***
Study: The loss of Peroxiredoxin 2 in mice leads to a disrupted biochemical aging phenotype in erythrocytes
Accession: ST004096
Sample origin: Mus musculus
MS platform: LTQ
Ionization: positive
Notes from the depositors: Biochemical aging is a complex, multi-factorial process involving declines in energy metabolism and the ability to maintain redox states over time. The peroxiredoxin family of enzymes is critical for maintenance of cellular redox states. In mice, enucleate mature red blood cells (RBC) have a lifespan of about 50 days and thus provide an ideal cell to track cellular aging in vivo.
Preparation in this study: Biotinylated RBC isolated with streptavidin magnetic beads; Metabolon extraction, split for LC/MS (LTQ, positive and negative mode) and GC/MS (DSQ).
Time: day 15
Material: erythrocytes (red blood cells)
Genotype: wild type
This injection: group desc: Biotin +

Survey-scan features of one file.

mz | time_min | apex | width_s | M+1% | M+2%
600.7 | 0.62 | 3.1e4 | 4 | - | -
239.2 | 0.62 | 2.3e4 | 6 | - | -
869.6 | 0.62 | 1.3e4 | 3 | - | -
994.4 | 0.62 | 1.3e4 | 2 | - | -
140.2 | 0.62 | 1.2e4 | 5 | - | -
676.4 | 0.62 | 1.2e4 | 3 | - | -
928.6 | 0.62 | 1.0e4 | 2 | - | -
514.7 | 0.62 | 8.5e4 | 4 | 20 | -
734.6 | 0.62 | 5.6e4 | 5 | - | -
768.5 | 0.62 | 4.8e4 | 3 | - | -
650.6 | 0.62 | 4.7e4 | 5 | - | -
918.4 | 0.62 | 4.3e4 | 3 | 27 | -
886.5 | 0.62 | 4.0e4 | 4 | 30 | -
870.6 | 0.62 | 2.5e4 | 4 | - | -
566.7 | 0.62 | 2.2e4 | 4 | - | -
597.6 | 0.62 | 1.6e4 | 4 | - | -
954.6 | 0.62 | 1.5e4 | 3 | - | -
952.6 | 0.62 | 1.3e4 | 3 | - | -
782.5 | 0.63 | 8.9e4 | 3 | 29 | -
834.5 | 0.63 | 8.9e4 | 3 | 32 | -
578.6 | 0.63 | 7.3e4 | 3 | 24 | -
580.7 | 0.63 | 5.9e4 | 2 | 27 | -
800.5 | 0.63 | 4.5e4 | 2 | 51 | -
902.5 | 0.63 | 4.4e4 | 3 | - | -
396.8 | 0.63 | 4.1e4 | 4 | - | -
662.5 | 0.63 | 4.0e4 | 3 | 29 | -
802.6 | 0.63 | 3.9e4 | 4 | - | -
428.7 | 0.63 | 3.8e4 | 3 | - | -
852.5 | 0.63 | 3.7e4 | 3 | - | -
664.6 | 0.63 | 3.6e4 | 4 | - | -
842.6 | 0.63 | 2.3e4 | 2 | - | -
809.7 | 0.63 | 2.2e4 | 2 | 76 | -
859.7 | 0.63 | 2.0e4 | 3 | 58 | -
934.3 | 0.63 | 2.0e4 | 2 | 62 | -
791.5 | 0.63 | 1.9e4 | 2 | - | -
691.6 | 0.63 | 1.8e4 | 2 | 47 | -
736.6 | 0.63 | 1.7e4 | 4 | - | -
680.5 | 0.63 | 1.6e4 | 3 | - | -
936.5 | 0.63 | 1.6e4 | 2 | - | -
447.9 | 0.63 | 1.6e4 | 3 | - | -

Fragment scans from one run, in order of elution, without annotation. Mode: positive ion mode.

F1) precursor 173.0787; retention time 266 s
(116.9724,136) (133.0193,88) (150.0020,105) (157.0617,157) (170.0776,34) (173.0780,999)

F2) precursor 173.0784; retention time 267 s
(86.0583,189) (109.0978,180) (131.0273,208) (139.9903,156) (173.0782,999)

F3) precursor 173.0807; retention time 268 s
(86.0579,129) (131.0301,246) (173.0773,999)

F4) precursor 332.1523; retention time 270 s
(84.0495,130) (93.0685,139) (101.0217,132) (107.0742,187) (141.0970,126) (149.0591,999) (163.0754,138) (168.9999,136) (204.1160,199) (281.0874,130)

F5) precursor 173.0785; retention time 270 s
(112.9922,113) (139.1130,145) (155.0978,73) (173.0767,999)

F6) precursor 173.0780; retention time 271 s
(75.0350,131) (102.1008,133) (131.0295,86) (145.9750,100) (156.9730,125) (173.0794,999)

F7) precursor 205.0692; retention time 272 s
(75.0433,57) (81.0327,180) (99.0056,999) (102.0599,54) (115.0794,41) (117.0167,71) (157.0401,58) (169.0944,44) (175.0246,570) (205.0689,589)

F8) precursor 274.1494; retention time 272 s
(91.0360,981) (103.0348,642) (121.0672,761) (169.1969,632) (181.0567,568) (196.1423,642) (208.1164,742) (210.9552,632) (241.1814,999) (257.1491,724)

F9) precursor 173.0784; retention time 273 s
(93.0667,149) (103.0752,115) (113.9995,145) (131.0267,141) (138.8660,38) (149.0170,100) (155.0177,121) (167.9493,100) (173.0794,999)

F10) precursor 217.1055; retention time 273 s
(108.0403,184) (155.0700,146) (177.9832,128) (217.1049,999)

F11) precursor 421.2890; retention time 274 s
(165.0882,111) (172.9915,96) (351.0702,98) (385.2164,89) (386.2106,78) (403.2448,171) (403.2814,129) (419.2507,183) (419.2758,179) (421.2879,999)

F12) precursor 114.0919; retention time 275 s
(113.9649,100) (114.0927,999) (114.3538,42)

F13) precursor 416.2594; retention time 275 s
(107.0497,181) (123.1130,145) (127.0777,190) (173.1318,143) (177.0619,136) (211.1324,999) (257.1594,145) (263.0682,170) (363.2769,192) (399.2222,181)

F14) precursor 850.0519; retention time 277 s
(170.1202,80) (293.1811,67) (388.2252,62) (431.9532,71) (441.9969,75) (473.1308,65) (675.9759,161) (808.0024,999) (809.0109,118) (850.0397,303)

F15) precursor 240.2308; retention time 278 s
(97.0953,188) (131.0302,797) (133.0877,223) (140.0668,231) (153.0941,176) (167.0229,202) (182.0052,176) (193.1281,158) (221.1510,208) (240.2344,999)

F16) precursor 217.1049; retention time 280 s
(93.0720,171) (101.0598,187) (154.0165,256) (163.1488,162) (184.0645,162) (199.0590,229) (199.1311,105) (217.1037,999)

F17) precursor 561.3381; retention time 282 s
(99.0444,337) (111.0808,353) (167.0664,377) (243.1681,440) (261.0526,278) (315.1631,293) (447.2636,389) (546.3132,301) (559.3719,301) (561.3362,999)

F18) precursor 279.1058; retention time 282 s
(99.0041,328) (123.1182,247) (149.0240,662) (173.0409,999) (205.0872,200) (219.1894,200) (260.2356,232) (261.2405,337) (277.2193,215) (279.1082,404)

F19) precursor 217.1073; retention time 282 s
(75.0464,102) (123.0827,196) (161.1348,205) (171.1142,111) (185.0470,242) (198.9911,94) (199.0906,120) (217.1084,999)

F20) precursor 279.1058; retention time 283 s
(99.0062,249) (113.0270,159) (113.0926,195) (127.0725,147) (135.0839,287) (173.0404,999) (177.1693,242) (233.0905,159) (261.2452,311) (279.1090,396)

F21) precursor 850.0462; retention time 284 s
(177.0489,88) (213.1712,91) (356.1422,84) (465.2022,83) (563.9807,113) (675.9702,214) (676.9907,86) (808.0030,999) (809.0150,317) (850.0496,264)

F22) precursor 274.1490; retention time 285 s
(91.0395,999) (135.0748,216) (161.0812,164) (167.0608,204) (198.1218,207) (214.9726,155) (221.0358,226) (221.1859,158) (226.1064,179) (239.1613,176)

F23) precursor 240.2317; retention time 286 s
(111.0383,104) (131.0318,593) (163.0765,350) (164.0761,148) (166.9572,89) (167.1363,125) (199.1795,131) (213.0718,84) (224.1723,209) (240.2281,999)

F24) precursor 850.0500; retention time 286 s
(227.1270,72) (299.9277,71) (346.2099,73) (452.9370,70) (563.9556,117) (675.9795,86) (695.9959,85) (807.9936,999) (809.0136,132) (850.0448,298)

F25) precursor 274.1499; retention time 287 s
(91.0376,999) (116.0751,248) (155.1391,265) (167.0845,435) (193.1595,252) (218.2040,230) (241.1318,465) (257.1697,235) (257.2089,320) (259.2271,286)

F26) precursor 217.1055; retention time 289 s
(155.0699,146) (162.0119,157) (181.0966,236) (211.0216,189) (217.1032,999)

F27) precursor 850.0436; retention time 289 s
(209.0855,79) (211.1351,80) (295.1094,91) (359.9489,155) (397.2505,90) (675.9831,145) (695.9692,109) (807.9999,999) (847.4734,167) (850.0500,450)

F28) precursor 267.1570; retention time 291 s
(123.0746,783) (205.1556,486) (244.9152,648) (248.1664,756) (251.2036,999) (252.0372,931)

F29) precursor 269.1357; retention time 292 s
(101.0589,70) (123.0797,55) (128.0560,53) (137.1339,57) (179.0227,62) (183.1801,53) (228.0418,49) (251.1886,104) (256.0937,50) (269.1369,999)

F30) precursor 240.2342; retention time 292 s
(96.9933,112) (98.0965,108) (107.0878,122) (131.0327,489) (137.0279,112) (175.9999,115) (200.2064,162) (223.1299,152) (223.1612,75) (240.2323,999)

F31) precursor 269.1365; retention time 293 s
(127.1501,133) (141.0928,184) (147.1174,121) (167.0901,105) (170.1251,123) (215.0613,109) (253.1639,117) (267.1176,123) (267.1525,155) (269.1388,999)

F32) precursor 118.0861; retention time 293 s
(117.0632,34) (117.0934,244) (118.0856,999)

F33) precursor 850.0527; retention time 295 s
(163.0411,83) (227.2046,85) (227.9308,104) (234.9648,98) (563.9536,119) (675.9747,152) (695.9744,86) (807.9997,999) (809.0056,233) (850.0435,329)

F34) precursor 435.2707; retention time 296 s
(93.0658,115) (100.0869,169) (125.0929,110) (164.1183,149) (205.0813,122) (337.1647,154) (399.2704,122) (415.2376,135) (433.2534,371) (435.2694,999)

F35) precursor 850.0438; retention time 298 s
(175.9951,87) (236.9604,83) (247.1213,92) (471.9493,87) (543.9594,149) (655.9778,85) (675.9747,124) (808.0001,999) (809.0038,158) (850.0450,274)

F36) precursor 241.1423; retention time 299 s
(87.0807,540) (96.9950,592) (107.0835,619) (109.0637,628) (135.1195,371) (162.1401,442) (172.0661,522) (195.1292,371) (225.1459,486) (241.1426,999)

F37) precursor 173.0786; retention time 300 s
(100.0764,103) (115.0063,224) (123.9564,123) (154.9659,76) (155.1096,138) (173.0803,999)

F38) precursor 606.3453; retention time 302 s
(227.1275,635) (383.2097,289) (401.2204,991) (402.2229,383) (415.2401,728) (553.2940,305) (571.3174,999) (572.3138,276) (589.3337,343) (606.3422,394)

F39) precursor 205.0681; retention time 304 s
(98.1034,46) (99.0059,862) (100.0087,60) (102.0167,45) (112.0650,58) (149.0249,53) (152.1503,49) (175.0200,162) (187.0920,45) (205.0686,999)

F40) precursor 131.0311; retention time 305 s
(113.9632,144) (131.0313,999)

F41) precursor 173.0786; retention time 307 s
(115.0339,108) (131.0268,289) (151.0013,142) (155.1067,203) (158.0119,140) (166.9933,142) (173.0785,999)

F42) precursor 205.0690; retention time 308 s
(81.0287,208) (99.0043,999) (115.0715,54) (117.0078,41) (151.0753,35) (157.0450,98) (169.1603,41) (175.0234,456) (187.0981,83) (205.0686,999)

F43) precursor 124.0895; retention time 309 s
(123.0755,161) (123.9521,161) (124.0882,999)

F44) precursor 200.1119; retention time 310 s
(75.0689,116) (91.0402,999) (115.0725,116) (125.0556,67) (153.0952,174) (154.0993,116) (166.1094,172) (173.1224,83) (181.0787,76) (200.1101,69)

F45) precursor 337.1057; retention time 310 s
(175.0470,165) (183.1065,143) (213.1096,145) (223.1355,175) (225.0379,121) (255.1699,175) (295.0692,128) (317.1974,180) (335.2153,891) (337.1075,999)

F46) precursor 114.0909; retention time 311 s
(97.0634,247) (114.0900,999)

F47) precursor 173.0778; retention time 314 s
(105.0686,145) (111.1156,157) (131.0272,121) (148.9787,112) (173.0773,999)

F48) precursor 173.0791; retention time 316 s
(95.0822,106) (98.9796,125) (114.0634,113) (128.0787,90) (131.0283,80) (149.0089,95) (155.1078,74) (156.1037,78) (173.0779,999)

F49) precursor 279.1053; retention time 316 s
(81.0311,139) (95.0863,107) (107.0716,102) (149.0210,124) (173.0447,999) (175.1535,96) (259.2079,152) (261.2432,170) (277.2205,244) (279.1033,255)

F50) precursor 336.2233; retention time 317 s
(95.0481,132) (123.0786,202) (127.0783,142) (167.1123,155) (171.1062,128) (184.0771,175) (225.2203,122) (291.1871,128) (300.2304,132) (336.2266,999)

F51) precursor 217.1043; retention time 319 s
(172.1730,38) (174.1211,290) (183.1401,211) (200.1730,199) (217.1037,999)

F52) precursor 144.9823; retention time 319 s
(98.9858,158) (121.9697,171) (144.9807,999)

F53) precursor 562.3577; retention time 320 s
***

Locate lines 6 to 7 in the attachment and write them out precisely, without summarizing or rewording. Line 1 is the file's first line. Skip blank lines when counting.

Notes from the depositors: Biochemical aging is a complex, multi-factorial process involving declines in energy metabolism and the ability to maintain redox states over time. The peroxiredoxin family of enzymes is critical for maintenance of cellular redox states. In mice, enucleate mature red blood cells (RBC) have a lifespan of about 50 days and thus provide an ideal cell to track cellular aging in vivo.
Preparation in this study: Biotinylated RBC isolated with streptavidin magnetic beads; Metabolon extraction, split for LC/MS (LTQ, positive and negative mode) and GC/MS (DSQ).